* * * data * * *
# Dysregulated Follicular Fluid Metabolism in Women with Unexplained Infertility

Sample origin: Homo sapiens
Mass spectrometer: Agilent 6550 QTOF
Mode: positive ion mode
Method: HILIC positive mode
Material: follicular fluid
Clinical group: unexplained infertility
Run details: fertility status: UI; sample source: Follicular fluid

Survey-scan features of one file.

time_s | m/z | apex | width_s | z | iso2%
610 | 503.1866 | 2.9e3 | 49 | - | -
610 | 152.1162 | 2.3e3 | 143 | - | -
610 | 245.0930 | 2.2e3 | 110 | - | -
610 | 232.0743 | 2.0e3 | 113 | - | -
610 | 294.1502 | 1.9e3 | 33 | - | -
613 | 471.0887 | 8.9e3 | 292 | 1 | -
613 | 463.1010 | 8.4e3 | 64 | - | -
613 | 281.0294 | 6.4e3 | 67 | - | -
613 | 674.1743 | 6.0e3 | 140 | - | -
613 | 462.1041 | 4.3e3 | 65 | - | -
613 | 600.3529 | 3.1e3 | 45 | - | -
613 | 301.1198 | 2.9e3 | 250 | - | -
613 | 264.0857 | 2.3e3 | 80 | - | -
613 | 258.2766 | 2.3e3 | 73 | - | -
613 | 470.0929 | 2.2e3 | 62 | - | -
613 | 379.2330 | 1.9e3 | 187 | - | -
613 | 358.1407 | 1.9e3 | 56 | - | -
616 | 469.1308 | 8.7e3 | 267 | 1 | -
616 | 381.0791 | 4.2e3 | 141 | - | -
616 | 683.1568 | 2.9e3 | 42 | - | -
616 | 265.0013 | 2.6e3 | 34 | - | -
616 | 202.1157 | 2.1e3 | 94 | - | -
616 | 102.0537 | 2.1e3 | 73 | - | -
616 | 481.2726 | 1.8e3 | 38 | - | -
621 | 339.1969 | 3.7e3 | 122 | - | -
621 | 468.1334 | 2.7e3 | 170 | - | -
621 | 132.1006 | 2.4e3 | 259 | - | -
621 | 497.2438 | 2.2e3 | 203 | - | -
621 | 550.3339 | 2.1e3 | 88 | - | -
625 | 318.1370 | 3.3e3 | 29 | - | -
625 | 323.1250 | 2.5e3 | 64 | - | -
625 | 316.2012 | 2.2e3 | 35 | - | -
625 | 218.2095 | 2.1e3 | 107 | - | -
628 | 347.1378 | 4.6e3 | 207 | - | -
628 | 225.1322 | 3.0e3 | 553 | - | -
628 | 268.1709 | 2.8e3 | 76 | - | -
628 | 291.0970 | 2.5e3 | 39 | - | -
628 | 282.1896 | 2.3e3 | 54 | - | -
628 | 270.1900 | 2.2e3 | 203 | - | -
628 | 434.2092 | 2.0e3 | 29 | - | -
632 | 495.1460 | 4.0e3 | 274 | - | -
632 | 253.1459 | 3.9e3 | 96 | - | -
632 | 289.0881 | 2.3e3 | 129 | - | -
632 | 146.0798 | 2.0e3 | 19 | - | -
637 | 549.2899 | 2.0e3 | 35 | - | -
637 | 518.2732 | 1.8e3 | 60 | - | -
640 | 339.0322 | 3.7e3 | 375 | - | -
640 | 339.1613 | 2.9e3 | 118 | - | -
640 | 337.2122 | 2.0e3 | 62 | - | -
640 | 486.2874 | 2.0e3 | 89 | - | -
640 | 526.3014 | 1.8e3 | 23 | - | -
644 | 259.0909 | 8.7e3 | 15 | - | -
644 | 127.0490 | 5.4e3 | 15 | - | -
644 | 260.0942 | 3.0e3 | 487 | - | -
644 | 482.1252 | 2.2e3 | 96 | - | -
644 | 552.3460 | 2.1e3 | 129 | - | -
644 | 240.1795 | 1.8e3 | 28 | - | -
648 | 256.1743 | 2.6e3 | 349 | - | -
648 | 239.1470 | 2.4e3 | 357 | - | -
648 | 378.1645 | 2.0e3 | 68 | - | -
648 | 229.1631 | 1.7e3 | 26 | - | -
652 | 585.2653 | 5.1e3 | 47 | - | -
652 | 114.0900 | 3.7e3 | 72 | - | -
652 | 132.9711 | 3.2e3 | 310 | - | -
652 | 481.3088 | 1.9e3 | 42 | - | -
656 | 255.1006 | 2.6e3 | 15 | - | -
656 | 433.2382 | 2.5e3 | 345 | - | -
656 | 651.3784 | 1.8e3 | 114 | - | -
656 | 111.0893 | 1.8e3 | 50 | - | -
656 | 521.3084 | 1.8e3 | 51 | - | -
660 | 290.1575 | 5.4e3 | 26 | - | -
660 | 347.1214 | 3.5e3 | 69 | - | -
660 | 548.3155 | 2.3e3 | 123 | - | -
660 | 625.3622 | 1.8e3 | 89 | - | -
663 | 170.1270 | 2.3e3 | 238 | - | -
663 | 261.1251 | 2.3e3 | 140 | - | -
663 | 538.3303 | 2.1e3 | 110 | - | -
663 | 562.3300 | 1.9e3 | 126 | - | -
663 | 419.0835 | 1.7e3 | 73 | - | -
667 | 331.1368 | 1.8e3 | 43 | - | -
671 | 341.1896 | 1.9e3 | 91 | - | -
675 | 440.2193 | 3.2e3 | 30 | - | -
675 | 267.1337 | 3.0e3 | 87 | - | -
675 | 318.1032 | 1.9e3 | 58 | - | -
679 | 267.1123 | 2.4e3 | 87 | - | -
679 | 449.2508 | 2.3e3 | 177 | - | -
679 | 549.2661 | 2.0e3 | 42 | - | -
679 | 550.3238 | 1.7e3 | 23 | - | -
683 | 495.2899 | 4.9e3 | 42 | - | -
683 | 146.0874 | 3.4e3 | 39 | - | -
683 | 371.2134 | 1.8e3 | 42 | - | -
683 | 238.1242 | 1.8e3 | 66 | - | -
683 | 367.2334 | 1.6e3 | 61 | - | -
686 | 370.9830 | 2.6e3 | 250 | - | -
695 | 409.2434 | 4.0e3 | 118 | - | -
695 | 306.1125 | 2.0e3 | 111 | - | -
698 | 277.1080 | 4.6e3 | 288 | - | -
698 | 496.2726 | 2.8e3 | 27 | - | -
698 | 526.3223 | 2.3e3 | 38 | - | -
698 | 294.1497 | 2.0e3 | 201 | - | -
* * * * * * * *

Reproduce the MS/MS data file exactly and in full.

# Dysregulated Follicular Fluid Metabolism in Women with Unexplained Infertility

Sample origin: Homo sapiens
Mass spectrometer: Agilent 6550 QTOF
Mode: positive ion mode
Method: HILIC positive mode
Material: follicular fluid
Clinical group: unexplained infertility
Run details: fertility status: UI; sample source: Follicular fluid

Survey-scan features of one file.

time_s | m/z | apex | width_s | z | iso2%
610 | 503.1866 | 2.9e3 | 49 | - | -
610 | 152.1162 | 2.3e3 | 143 | - | -
610 | 245.0930 | 2.2e3 | 110 | - | -
610 | 232.0743 | 2.0e3 | 113 | - | -
610 | 294.1502 | 1.9e3 | 33 | - | -
613 | 471.0887 | 8.9e3 | 292 | 1 | -
613 | 463.1010 | 8.4e3 | 64 | - | -
613 | 281.0294 | 6.4e3 | 67 | - | -
613 | 674.1743 | 6.0e3 | 140 | - | -
613 | 462.1041 | 4.3e3 | 65 | - | -
613 | 600.3529 | 3.1e3 | 45 | - | -
613 | 301.1198 | 2.9e3 | 250 | - | -
613 | 264.0857 | 2.3e3 | 80 | - | -
613 | 258.2766 | 2.3e3 | 73 | - | -
613 | 470.0929 | 2.2e3 | 62 | - | -
613 | 379.2330 | 1.9e3 | 187 | - | -
613 | 358.1407 | 1.9e3 | 56 | - | -
616 | 469.1308 | 8.7e3 | 267 | 1 | -
616 | 381.0791 | 4.2e3 | 141 | - | -
616 | 683.1568 | 2.9e3 | 42 | - | -
616 | 265.0013 | 2.6e3 | 34 | - | -
616 | 202.1157 | 2.1e3 | 94 | - | -
616 | 102.0537 | 2.1e3 | 73 | - | -
616 | 481.2726 | 1.8e3 | 38 | - | -
621 | 339.1969 | 3.7e3 | 122 | - | -
621 | 468.1334 | 2.7e3 | 170 | - | -
621 | 132.1006 | 2.4e3 | 259 | - | -
621 | 497.2438 | 2.2e3 | 203 | - | -
621 | 550.3339 | 2.1e3 | 88 | - | -
625 | 318.1370 | 3.3e3 | 29 | - | -
625 | 323.1250 | 2.5e3 | 64 | - | -
625 | 316.2012 | 2.2e3 | 35 | - | -
625 | 218.2095 | 2.1e3 | 107 | - | -
628 | 347.1378 | 4.6e3 | 207 | - | -
628 | 225.1322 | 3.0e3 | 553 | - | -
628 | 268.1709 | 2.8e3 | 76 | - | -
628 | 291.0970 | 2.5e3 | 39 | - | -
628 | 282.1896 | 2.3e3 | 54 | - | -
628 | 270.1900 | 2.2e3 | 203 | - | -
628 | 434.2092 | 2.0e3 | 29 | - | -
632 | 495.1460 | 4.0e3 | 274 | - | -
632 | 253.1459 | 3.9e3 | 96 | - | -
632 | 289.0881 | 2.3e3 | 129 | - | -
632 | 146.0798 | 2.0e3 | 19 | - | -
637 | 549.2899 | 2.0e3 | 35 | - | -
637 | 518.2732 | 1.8e3 | 60 | - | -
640 | 339.0322 | 3.7e3 | 375 | - | -
640 | 339.1613 | 2.9e3 | 118 | - | -
640 | 337.2122 | 2.0e3 | 62 | - | -
640 | 486.2874 | 2.0e3 | 89 | - | -
640 | 526.3014 | 1.8e3 | 23 | - | -
644 | 259.0909 | 8.7e3 | 15 | - | -
644 | 127.0490 | 5.4e3 | 15 | - | -
644 | 260.0942 | 3.0e3 | 487 | - | -
644 | 482.1252 | 2.2e3 | 96 | - | -
644 | 552.3460 | 2.1e3 | 129 | - | -
644 | 240.1795 | 1.8e3 | 28 | - | -
648 | 256.1743 | 2.6e3 | 349 | - | -
648 | 239.1470 | 2.4e3 | 357 | - | -
648 | 378.1645 | 2.0e3 | 68 | - | -
648 | 229.1631 | 1.7e3 | 26 | - | -
652 | 585.2653 | 5.1e3 | 47 | - | -
652 | 114.0900 | 3.7e3 | 72 | - | -
652 | 132.9711 | 3.2e3 | 310 | - | -
652 | 481.3088 | 1.9e3 | 42 | - | -
656 | 255.1006 | 2.6e3 | 15 | - | -
656 | 433.2382 | 2.5e3 | 345 | - | -
656 | 651.3784 | 1.8e3 | 114 | - | -
656 | 111.0893 | 1.8e3 | 50 | - | -
656 | 521.3084 | 1.8e3 | 51 | - | -
660 | 290.1575 | 5.4e3 | 26 | - | -
660 | 347.1214 | 3.5e3 | 69 | - | -
660 | 548.3155 | 2.3e3 | 123 | - | -
660 | 625.3622 | 1.8e3 | 89 | - | -
663 | 170.1270 | 2.3e3 | 238 | - | -
663 | 261.1251 | 2.3e3 | 140 | - | -
663 | 538.3303 | 2.1e3 | 110 | - | -
663 | 562.3300 | 1.9e3 | 126 | - | -
663 | 419.0835 | 1.7e3 | 73 | - | -
667 | 331.1368 | 1.8e3 | 43 | - | -
671 | 341.1896 | 1.9e3 | 91 | - | -
675 | 440.2193 | 3.2e3 | 30 | - | -
675 | 267.1337 | 3.0e3 | 87 | - | -
675 | 318.1032 | 1.9e3 | 58 | - | -
679 | 267.1123 | 2.4e3 | 87 | - | -
679 | 449.2508 | 2.3e3 | 177 | - | -
679 | 549.2661 | 2.0e3 | 42 | - | -
679 | 550.3238 | 1.7e3 | 23 | - | -
683 | 495.2899 | 4.9e3 | 42 | - | -
683 | 146.0874 | 3.4e3 | 39 | - | -
683 | 371.2134 | 1.8e3 | 42 | - | -
683 | 238.1242 | 1.8e3 | 66 | - | -
683 | 367.2334 | 1.6e3 | 61 | - | -
686 | 370.9830 | 2.6e3 | 250 | - | -
695 | 409.2434 | 4.0e3 | 118 | - | -
695 | 306.1125 | 2.0e3 | 111 | - | -
698 | 277.1080 | 4.6e3 | 288 | - | -
698 | 496.2726 | 2.8e3 | 27 | - | -
698 | 526.3223 | 2.3e3 | 38 | - | -
698 | 294.1497 | 2.0e3 | 201 | - | -